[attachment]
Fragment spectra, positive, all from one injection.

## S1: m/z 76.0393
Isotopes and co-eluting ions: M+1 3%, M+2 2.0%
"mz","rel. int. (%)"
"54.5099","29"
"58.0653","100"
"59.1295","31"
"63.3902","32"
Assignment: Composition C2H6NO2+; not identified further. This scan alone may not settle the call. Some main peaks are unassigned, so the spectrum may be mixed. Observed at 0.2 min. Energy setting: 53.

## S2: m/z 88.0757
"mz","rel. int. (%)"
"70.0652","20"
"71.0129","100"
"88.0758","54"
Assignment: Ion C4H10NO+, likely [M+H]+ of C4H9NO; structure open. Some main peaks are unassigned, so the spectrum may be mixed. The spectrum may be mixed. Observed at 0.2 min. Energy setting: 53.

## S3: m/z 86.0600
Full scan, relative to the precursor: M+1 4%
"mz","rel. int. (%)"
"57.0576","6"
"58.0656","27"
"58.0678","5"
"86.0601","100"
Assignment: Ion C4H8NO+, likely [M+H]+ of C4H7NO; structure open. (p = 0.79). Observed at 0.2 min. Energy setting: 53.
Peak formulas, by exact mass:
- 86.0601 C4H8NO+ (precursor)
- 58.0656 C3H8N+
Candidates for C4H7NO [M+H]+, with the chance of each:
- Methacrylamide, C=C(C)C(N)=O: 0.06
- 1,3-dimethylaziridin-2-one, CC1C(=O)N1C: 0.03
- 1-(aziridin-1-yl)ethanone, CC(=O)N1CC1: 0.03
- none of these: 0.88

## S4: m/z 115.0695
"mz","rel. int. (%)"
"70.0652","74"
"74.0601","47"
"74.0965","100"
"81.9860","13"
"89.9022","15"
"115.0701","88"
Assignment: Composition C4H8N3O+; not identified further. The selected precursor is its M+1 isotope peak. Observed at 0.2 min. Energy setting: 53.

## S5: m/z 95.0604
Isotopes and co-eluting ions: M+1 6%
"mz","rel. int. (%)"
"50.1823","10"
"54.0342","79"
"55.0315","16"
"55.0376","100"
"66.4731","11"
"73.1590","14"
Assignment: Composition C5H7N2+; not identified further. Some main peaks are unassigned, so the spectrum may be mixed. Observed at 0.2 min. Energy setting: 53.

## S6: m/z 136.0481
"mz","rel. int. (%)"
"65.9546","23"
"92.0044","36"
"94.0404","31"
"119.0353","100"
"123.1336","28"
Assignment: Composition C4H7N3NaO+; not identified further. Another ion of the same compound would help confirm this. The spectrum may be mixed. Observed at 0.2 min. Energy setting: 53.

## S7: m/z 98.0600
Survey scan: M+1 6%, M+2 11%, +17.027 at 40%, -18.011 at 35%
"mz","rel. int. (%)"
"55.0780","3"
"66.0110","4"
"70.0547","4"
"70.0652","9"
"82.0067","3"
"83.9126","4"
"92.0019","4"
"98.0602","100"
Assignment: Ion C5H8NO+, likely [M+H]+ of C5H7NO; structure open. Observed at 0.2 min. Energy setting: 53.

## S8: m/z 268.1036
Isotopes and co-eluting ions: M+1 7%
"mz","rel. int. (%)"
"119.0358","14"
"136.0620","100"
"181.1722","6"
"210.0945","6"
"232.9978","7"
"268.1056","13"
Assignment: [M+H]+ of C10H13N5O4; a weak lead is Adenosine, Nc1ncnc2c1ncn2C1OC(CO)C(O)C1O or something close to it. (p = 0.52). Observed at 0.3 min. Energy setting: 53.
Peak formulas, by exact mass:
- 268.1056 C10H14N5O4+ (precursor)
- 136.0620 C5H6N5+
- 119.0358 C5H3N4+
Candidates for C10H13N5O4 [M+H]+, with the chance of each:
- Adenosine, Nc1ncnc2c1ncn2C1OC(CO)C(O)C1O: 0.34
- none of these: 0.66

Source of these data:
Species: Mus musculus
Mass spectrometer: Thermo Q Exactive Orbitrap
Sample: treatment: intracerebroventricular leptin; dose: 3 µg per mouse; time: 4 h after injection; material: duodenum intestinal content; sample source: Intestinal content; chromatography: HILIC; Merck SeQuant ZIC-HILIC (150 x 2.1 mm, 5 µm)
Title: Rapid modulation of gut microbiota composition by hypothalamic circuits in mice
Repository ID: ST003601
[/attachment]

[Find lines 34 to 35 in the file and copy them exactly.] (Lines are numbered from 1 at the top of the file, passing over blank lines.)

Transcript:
"70.0652","74"
"74.0601","47"